In “Big City Nights,” there are no roads—no traffic—and everyone keeps to themselves. The ground is clean and clear, and there’s a lot to see: a shiny black Tower Bridge, a tall cherry red skyscraper with pointed spires, a funky gray metabol-ish control hub, glitter-roofed high-rises, and a tubular industrial district with an underground club.
Nearly one hundred mini-buildings strong, “Big City Nights” is the mesmerizing model city grounding Chicago-based artist Michael Madrigali’s exhibition at West Town gallery Mickey. The installation is perched on a display table lit in gray twilight by a fluorescent drop ceiling that seems to beam the tiny cosmopolis into existence. In an adjoining room, four paintings picture views of Madrigali’s “Weird World,” one universe of many imagined in two- and three-dimensions, in this exhibition and Madrigali’s previous presentations at Mickey, “Coast to Coast” (2021) and “Night Kite” (2018).
In any model, everything represents something else. Distances are made real through a multiplier, materials are synecdochical. Models are also sets, diagrams, fantasies, memories, projections—to Tatlin, a manifesto, to Burden, potential energy. There is no shortage of precedents in art or architectural history. Suné Horn’s blog “Architectural Models in Film” catalogs 427 on screen alone, with the observation that the filmic model stands in for legacy or aspiration, villainous scheming, comedic relief, and (occasionally) a murder weapon.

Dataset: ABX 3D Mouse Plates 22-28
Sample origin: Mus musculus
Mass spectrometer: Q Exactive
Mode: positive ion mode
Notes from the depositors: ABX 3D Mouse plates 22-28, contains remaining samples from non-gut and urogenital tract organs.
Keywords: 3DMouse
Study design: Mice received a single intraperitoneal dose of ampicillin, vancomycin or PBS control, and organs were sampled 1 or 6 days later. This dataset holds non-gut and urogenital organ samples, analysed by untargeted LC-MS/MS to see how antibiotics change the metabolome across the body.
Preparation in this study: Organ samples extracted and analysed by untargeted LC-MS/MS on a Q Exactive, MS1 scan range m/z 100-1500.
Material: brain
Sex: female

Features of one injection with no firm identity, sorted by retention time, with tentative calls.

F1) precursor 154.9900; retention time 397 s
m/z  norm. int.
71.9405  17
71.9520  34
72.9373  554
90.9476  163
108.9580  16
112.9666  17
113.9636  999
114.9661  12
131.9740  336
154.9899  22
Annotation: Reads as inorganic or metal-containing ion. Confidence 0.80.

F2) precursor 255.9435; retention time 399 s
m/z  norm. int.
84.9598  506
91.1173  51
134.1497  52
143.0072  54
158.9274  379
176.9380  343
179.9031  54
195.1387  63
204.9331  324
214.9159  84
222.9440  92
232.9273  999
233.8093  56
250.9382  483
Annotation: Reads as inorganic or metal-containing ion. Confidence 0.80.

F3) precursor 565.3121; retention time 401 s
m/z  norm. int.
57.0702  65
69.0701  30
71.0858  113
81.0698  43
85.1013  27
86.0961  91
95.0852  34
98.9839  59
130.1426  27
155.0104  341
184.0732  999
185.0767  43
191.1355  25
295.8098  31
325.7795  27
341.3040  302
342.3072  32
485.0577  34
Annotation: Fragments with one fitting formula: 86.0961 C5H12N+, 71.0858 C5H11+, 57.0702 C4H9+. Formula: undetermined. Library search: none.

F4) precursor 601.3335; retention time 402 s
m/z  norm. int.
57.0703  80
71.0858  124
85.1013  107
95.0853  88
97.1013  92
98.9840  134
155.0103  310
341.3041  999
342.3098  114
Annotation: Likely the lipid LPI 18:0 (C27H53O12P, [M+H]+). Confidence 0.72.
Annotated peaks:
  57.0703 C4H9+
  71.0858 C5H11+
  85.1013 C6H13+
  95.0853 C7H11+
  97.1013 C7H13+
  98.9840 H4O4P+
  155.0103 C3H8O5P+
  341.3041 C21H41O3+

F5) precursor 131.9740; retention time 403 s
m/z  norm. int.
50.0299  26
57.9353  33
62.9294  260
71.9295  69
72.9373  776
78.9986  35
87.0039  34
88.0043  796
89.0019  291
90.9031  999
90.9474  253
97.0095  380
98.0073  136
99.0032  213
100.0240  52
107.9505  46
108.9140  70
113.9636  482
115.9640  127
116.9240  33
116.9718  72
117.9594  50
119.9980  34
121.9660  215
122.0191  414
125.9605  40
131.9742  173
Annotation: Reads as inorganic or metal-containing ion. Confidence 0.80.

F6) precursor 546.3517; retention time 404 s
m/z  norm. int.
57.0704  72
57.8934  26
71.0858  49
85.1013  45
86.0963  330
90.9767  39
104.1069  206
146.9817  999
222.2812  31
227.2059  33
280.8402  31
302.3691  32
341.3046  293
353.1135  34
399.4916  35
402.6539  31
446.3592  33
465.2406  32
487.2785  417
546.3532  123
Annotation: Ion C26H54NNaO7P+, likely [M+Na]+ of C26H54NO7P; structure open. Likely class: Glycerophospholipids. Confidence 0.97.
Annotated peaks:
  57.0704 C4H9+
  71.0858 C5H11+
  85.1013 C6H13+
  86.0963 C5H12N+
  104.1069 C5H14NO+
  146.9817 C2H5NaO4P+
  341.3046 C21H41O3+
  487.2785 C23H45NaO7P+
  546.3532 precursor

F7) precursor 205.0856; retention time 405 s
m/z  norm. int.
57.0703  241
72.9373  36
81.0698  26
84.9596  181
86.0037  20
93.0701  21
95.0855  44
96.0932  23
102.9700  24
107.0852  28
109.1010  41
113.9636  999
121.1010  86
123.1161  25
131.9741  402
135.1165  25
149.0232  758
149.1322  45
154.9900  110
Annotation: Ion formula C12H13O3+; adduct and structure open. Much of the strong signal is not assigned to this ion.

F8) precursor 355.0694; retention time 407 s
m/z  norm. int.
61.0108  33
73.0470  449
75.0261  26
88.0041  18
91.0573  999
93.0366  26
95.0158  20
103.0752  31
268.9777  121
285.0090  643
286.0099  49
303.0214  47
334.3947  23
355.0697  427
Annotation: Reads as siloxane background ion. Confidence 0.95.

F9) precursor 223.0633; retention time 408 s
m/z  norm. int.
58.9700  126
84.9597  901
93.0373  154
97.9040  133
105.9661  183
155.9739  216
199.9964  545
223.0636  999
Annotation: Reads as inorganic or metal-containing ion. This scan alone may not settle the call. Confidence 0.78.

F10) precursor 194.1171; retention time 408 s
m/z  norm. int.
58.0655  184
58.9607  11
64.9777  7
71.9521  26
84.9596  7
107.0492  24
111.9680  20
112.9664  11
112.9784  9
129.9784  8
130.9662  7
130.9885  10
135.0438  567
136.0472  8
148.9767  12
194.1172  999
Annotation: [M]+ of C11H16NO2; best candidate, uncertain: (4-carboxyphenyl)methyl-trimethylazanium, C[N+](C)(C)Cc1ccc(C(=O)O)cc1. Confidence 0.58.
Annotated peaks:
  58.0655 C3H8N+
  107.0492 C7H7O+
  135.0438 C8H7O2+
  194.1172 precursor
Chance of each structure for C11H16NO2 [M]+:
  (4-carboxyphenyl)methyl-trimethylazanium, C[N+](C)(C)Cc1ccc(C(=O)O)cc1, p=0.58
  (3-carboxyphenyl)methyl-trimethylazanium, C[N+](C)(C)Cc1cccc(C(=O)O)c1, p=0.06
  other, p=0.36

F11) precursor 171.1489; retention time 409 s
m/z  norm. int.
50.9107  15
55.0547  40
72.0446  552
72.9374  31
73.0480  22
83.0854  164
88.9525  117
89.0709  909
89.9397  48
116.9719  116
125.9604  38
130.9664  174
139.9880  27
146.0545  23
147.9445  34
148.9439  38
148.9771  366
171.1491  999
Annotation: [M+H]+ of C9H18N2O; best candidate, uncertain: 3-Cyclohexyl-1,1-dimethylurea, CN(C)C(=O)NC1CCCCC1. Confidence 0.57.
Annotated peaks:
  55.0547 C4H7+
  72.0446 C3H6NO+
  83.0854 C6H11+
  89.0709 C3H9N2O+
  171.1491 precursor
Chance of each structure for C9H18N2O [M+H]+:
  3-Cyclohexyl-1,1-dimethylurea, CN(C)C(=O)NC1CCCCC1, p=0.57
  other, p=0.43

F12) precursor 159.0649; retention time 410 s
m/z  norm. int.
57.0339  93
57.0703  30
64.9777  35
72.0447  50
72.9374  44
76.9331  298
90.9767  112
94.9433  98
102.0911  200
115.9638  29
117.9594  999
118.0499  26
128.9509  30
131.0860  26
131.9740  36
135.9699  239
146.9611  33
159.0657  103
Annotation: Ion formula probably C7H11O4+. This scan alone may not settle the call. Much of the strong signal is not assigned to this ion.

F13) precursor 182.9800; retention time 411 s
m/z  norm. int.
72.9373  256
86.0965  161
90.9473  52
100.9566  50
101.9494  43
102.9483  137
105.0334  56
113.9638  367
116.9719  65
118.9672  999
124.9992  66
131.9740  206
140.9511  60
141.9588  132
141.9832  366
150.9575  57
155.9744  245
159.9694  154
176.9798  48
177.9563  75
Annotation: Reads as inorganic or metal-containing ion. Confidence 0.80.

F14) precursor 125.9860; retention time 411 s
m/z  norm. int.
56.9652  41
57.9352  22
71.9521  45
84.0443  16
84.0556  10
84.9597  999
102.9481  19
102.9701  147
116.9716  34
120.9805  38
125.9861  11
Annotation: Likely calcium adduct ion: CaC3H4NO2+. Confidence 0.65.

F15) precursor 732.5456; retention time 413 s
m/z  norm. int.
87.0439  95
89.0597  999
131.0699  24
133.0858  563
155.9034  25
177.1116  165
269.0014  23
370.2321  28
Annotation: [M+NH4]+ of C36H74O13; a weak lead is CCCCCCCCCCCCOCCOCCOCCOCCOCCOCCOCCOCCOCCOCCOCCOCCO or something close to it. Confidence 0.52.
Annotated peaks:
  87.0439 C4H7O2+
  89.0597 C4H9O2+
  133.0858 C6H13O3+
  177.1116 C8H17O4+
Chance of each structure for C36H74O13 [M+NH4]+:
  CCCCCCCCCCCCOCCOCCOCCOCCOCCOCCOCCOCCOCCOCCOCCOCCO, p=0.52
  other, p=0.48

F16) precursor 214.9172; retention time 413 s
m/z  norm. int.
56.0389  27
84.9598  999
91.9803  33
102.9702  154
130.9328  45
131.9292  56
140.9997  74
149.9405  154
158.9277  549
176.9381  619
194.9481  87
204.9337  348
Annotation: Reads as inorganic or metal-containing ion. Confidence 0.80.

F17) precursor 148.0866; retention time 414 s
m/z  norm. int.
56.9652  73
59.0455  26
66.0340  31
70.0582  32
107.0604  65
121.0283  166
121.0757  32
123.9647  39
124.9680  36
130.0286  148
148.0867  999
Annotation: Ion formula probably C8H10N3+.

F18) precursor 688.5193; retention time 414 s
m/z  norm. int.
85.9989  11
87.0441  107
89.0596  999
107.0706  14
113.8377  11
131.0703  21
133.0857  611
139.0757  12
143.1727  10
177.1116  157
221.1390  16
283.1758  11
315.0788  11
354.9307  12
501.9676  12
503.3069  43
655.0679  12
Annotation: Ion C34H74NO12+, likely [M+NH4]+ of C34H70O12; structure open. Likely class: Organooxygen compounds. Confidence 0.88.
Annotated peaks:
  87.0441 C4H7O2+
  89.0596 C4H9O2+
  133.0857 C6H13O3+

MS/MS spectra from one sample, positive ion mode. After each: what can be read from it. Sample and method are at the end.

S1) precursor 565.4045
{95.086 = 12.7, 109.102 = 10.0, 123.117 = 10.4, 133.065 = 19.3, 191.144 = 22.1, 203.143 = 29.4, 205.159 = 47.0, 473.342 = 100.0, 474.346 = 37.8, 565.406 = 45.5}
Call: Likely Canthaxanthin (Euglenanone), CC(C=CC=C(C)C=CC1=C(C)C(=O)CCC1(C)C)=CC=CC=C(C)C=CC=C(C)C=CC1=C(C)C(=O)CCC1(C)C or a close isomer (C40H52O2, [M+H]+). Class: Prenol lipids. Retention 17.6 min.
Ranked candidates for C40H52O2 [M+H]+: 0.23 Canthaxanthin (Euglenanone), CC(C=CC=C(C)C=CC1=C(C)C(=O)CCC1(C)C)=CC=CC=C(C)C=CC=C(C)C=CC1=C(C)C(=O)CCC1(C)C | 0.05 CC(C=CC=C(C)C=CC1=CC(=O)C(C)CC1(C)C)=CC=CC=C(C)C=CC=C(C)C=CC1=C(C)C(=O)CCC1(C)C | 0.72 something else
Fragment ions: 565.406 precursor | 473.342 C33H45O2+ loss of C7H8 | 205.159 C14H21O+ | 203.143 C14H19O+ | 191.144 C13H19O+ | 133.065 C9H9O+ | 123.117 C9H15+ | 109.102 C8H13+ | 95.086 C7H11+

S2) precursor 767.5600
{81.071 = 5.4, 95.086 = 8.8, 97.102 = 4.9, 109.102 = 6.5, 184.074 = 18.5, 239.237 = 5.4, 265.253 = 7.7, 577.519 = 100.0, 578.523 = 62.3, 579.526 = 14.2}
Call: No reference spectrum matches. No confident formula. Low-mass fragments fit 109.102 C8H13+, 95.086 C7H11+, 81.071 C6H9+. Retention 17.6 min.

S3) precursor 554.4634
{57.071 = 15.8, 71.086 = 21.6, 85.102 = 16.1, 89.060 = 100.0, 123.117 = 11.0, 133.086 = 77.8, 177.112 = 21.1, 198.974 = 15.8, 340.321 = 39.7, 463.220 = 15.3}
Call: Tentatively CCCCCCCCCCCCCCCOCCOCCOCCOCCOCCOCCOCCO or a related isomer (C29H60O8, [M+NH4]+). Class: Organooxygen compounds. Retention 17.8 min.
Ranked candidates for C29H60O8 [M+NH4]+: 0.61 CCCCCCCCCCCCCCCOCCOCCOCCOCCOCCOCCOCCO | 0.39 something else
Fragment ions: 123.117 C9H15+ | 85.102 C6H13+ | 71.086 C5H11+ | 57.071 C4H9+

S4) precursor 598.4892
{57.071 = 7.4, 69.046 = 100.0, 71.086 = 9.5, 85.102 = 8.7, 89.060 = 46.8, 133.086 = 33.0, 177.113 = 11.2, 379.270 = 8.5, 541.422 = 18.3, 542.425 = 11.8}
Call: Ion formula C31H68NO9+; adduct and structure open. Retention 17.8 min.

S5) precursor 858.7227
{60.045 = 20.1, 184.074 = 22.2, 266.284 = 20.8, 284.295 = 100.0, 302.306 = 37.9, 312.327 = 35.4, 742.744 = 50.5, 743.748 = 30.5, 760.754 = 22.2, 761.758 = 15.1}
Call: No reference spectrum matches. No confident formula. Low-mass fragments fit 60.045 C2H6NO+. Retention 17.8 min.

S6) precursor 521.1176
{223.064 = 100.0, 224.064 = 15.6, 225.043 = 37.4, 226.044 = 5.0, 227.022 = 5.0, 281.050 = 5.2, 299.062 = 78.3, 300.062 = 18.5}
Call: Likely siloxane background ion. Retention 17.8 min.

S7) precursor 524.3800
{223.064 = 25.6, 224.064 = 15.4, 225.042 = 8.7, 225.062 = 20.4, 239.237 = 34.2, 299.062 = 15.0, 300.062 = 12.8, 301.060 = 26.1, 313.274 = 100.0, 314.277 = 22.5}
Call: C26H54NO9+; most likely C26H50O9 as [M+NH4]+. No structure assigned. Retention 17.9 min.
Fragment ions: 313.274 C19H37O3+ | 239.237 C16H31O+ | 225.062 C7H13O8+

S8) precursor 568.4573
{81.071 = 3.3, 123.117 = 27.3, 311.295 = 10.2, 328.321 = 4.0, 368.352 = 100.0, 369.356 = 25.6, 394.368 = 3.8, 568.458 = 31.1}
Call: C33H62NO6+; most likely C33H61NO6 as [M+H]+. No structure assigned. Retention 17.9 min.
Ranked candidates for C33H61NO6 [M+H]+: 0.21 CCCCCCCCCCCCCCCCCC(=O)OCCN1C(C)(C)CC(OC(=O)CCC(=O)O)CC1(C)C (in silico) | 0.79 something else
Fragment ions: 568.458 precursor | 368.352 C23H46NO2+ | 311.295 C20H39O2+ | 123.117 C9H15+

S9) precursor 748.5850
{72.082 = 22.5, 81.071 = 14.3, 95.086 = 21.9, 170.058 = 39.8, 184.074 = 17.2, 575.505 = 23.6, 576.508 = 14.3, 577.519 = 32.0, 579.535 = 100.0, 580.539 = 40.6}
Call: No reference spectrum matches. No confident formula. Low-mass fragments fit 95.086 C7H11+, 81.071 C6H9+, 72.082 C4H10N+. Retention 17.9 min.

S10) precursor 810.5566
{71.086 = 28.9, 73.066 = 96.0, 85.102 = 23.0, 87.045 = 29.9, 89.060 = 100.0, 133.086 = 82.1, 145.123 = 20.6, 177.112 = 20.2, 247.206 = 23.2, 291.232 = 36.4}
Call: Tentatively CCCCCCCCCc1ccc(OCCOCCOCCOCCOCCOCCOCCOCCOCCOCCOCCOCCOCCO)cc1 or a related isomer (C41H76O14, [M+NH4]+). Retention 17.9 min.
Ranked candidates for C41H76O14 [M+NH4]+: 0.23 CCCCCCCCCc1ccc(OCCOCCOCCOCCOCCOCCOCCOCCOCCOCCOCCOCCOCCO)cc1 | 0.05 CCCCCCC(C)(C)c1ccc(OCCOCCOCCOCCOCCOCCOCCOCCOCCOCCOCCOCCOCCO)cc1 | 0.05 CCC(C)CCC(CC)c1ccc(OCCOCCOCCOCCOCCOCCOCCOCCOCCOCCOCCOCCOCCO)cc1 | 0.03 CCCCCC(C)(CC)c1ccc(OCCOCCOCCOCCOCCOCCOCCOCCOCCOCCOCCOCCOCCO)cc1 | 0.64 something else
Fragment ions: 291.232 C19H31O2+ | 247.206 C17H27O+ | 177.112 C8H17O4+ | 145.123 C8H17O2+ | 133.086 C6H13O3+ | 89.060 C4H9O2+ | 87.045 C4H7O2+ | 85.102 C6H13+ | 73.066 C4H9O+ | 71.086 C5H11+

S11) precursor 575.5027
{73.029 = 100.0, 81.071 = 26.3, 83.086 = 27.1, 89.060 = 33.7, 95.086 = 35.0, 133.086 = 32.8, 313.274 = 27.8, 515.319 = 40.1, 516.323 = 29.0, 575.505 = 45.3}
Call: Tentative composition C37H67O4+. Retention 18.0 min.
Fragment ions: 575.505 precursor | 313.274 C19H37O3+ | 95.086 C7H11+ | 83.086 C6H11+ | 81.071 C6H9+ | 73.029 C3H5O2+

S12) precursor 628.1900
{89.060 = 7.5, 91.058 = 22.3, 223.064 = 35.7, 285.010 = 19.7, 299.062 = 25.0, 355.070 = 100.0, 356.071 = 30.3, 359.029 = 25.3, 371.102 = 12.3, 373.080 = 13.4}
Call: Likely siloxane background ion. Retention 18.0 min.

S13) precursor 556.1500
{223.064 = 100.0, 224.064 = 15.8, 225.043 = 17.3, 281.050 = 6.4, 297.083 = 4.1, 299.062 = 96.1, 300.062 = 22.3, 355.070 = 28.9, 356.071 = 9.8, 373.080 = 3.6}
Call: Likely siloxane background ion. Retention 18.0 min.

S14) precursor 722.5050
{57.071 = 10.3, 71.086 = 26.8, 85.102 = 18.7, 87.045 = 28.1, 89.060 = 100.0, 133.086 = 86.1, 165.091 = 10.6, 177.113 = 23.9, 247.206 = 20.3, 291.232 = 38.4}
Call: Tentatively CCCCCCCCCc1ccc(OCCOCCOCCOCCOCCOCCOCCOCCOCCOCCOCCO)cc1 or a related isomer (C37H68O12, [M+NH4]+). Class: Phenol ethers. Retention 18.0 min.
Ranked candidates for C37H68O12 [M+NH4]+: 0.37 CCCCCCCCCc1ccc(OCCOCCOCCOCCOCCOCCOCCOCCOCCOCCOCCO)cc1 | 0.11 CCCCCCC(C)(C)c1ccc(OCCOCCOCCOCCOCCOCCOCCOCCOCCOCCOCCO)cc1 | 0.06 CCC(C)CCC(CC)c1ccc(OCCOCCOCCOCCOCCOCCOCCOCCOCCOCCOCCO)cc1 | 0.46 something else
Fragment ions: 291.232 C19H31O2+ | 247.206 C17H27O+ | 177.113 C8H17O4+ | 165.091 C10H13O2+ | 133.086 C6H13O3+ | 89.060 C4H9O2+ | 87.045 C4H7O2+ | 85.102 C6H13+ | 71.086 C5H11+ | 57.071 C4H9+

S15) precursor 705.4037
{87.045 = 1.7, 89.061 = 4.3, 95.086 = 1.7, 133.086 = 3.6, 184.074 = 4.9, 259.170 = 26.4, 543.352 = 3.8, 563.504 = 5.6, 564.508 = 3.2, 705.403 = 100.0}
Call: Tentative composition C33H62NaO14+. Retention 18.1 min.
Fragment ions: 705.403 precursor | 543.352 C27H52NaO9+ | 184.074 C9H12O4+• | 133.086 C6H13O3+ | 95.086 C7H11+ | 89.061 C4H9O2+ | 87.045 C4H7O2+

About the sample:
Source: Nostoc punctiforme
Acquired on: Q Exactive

“Big City Nights” feels atmospherically cinematic, an open world ready for something to happen. Stories suggest themselves. In a small clearing, there’s public art: an orange plastic tiger perching on a wiry black frame. More than one building is outfitted with cartoonish open eyes. A few are clad in photographs: a lemur, a fountain, a cloudy sky. The city is ridiculously cute and endlessly mysterious. Its illusion and intricacy are the dream of a trickster god—an obsessive caretaker, whimsical urban planner and ingenious flâneur who knows that scale is all it takes to imagine the loops of a million tiny lifetimes.
Madrigali’s paintings also operate in scales. At the center of each is a small laminated print, either blown up or extended outward to fill the canvas, telescoping a real image and its outsize projection. This is how cities are seen, couched inside an expectation, memory, or sensorium that exceeds the physical. Cities contain other cities. “Hong Kong at Dusk (Weird World 177)” truncates the facade of the Bank of China Tower, appearing in crop like the yonic Crain Communications Building. “Rush Hour (Weird World 179)” is anonymous enough to be Lakeshore Drive, in this or any reality.
“Everything imaginable can be dreamed,” wrote Italo Calvino. “Cities, like dreams, are made of desires and fears, even if the thread of their discourse is secret, their rules are absurd, their perspectives deceitful, and everything conceals everything else.” Conversely, claim the Scorpions in their 1984 song “Big City Nights,” “there is no dream / that you can’t make true.”
“Big City Nights” at Mickey, 1635 West Grand, on view through June 25.